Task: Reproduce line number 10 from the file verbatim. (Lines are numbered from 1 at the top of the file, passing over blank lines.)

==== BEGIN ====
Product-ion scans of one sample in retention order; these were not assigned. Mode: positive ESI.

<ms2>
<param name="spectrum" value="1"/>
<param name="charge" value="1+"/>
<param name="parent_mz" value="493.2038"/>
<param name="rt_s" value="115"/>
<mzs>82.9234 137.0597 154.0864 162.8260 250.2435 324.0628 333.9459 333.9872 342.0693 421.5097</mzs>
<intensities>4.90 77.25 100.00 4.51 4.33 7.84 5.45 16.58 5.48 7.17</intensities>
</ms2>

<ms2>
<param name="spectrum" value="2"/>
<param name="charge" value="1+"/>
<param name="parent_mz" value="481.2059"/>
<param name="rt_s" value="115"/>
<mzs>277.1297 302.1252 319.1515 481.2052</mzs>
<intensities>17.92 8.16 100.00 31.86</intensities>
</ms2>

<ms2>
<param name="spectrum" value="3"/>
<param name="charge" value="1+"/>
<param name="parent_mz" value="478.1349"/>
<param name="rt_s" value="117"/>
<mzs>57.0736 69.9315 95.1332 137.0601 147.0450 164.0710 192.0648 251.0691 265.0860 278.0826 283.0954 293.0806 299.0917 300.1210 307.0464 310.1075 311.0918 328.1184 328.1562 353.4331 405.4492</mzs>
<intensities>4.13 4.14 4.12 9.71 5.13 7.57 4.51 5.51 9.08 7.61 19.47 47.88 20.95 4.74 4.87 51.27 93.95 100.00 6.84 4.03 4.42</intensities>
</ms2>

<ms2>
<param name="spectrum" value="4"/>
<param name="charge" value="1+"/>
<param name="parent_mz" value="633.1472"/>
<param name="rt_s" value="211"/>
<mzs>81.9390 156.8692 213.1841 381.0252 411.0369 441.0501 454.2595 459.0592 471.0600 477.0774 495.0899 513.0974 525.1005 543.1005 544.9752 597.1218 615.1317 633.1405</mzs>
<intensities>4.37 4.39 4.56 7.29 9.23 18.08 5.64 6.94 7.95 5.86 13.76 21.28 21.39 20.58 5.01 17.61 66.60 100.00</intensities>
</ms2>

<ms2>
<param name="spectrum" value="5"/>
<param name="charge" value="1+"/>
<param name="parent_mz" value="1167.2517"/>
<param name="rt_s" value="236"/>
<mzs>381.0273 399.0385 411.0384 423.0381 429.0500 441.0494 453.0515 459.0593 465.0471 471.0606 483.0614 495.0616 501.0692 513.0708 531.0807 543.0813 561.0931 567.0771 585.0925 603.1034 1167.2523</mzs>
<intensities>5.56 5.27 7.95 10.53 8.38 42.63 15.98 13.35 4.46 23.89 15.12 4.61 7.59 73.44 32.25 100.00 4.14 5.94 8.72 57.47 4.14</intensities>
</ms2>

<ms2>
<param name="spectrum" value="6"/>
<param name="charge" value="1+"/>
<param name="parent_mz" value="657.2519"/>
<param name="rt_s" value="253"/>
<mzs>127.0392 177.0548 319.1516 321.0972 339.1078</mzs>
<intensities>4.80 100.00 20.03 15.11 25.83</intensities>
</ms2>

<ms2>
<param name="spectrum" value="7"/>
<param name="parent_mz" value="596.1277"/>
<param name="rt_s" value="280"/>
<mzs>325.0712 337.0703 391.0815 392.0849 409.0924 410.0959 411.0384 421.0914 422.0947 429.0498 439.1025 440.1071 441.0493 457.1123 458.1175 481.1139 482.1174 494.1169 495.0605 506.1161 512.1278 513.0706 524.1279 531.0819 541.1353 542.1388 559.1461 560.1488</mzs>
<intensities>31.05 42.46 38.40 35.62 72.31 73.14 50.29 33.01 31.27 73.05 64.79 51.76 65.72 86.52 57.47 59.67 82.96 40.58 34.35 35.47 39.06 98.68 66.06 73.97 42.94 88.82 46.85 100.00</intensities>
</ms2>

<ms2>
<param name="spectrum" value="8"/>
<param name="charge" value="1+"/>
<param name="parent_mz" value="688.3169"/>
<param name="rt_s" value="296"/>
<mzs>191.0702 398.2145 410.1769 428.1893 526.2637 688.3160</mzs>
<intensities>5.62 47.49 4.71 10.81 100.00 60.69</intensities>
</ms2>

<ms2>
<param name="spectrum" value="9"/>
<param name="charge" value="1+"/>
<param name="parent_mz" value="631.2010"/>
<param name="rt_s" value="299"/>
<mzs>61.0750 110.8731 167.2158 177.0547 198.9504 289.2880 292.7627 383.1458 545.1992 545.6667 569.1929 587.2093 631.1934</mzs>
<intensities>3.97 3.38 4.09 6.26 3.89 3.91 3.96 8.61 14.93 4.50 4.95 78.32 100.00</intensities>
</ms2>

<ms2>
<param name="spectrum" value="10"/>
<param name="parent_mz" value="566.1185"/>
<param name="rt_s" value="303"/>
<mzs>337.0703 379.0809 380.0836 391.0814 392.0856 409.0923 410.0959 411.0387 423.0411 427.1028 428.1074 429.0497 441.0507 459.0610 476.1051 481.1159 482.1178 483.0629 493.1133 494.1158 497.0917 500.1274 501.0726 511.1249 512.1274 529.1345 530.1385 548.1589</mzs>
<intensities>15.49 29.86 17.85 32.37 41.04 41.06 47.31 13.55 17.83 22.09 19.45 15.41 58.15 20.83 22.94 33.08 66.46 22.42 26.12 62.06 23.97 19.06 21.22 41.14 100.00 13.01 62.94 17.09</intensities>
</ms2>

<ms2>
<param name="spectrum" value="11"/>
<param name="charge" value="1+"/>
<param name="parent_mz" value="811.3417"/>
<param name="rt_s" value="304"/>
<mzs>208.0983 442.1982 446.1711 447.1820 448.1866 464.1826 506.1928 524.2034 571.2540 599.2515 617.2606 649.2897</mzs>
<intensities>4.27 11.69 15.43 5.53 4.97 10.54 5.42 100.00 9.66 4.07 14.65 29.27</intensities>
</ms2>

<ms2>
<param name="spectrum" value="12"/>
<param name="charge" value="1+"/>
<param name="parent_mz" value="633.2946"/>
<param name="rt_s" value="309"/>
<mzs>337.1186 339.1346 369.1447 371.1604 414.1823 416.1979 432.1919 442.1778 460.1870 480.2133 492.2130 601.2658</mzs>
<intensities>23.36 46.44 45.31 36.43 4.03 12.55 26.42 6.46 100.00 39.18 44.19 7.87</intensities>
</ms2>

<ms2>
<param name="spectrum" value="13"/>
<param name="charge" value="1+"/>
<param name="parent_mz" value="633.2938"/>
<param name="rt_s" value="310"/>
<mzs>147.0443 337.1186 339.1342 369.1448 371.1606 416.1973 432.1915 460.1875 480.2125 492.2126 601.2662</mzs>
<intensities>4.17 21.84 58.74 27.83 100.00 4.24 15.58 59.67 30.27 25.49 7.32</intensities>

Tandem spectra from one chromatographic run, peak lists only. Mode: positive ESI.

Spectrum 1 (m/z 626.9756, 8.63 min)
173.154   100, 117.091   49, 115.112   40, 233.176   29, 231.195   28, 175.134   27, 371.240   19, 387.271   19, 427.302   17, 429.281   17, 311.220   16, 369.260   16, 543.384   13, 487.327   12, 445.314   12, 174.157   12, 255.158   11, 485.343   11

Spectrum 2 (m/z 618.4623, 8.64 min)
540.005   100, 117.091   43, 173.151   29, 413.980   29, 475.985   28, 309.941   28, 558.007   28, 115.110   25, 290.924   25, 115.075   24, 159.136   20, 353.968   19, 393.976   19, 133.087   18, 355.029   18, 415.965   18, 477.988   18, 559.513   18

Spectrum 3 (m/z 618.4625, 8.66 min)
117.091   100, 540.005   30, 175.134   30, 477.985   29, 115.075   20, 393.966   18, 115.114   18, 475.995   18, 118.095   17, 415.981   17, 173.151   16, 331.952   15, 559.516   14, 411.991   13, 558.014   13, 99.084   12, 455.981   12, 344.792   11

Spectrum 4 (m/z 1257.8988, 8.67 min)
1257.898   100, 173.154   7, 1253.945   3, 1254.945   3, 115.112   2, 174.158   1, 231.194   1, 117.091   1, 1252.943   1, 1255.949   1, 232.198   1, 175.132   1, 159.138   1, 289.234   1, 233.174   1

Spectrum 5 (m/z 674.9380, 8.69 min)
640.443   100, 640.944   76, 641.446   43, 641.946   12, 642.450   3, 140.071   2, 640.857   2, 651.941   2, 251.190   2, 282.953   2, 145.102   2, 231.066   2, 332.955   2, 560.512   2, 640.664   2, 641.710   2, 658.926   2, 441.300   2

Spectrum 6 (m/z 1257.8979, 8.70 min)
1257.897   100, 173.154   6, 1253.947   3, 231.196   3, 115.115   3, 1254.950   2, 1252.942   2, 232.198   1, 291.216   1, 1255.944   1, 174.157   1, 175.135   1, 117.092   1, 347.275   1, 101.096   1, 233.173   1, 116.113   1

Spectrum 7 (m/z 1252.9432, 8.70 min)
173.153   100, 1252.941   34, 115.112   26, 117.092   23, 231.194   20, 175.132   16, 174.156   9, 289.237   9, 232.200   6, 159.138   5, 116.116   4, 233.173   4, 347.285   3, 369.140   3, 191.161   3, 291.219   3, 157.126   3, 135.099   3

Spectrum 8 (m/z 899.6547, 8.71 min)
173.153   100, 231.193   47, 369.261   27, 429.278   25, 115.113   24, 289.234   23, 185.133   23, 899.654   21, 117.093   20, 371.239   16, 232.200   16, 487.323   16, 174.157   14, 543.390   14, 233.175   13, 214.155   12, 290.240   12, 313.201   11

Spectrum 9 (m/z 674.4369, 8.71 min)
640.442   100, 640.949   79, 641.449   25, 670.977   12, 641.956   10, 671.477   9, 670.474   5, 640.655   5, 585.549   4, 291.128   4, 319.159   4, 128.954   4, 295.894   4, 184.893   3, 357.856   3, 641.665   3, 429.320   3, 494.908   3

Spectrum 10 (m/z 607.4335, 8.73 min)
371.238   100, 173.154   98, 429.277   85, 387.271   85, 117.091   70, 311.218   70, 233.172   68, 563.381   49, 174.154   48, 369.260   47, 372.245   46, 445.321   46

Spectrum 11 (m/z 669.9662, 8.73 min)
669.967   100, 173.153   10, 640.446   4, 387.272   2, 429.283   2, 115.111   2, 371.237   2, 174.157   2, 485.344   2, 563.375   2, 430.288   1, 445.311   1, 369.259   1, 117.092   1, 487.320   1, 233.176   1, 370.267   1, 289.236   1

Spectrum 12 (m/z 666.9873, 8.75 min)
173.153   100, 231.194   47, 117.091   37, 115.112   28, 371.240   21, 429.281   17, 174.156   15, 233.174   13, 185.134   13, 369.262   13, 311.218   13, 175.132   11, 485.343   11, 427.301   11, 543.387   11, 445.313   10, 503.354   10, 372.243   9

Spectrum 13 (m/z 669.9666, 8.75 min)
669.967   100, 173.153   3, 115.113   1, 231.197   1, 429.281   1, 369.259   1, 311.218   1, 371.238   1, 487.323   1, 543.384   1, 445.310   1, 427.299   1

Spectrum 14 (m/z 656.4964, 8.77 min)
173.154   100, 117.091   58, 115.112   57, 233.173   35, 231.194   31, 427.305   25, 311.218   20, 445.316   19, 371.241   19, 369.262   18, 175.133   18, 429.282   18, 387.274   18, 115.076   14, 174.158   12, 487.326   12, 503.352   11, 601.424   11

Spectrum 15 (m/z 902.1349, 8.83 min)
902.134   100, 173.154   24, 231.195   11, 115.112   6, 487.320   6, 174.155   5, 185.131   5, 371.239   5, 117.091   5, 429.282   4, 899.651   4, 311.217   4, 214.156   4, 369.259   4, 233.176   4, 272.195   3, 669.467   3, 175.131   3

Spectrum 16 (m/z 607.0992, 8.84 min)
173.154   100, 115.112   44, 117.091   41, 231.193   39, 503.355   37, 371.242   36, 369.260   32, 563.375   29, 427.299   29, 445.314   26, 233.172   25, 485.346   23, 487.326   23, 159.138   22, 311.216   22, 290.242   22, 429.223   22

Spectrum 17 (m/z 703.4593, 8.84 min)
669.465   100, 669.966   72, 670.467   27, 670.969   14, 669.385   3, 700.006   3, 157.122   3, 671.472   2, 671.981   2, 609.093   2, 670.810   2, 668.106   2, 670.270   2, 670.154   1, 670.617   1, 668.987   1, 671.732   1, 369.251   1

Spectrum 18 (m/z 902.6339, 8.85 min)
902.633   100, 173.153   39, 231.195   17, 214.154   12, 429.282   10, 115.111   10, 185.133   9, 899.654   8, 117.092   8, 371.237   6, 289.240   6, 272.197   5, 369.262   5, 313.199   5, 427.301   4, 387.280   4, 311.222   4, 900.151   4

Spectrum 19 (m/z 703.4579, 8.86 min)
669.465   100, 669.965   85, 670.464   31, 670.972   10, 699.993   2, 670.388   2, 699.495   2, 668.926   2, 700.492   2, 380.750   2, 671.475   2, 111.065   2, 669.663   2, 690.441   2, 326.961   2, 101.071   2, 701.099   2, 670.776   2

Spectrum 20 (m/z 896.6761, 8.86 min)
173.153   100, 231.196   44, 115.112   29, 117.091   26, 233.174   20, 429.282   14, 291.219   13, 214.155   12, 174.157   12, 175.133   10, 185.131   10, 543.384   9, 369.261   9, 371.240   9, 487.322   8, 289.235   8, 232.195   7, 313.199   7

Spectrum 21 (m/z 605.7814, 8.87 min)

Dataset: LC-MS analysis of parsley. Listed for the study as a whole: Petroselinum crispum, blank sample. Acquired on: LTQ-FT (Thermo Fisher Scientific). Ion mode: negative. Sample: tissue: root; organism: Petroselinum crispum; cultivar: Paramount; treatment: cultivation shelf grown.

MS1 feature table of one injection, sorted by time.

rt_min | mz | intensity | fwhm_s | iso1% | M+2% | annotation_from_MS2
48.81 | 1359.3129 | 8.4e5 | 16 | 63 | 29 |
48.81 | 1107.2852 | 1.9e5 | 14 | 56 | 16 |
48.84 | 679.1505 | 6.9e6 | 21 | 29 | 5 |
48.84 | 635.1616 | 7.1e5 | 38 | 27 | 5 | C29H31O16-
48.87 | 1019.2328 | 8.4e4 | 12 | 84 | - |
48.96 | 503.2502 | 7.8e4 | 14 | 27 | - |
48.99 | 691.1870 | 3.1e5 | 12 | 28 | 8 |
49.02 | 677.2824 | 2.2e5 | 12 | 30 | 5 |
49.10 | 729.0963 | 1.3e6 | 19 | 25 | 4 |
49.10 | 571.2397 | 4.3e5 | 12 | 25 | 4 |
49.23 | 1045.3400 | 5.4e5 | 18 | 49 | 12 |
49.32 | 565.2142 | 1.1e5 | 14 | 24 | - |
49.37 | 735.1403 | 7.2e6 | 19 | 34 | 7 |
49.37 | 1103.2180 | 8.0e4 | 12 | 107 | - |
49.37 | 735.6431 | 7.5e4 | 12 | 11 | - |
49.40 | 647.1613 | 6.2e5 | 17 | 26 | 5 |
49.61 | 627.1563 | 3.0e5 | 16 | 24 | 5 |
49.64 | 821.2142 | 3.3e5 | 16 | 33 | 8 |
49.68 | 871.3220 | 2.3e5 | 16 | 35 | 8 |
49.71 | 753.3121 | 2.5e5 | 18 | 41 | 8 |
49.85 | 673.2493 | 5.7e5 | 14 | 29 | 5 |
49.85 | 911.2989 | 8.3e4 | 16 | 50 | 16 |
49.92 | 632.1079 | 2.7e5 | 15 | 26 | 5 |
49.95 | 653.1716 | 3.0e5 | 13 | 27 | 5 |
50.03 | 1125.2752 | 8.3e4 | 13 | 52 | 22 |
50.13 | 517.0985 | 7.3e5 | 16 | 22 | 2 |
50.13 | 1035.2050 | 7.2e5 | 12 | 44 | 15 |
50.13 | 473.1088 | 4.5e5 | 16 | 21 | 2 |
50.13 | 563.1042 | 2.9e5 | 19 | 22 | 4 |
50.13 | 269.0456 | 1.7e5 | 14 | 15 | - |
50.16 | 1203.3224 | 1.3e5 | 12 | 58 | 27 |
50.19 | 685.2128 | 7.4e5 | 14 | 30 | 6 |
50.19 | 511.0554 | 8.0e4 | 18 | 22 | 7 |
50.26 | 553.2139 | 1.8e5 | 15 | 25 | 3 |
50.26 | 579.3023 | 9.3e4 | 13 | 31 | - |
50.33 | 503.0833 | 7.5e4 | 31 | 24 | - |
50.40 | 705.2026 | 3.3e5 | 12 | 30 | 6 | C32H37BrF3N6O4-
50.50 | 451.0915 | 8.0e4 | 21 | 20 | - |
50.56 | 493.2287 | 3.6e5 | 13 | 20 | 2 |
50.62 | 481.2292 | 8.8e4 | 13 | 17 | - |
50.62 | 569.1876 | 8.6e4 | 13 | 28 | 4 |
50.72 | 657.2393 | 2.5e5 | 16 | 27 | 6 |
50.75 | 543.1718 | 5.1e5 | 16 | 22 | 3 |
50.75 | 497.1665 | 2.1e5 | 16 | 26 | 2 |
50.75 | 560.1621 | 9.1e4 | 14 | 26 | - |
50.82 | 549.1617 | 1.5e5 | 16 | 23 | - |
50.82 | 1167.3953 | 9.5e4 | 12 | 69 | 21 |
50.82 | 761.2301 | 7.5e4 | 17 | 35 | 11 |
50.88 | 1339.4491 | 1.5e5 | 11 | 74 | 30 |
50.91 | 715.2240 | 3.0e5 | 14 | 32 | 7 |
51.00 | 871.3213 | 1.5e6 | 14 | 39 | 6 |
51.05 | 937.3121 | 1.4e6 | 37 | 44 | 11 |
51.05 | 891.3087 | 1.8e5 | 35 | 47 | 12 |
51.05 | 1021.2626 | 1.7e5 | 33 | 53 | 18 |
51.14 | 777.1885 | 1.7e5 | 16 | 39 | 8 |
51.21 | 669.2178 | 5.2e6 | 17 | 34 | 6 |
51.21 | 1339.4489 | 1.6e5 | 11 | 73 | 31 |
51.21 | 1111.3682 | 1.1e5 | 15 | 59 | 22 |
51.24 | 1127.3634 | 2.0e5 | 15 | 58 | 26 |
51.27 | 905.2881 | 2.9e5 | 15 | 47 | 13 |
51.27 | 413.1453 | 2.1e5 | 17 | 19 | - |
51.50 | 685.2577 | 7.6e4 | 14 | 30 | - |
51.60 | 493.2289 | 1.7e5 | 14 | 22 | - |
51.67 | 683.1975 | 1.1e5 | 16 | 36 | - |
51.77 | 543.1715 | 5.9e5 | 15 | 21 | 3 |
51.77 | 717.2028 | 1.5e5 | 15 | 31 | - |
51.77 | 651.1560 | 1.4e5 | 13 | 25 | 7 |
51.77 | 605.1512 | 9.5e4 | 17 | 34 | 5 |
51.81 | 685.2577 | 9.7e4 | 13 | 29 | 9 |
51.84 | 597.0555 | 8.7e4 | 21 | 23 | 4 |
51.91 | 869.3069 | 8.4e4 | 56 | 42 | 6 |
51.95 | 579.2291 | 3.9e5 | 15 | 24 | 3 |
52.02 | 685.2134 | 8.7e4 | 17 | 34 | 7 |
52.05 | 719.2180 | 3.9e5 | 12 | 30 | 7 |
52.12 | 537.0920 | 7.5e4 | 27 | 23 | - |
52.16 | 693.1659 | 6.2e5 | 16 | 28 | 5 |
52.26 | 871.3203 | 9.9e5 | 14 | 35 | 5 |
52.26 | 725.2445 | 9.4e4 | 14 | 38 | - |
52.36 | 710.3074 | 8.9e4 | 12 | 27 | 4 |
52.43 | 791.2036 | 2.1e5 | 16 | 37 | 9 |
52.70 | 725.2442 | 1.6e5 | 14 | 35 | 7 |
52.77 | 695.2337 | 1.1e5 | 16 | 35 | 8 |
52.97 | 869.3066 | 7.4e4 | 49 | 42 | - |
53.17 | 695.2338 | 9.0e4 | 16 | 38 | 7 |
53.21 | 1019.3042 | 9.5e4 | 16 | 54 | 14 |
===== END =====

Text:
<ms2>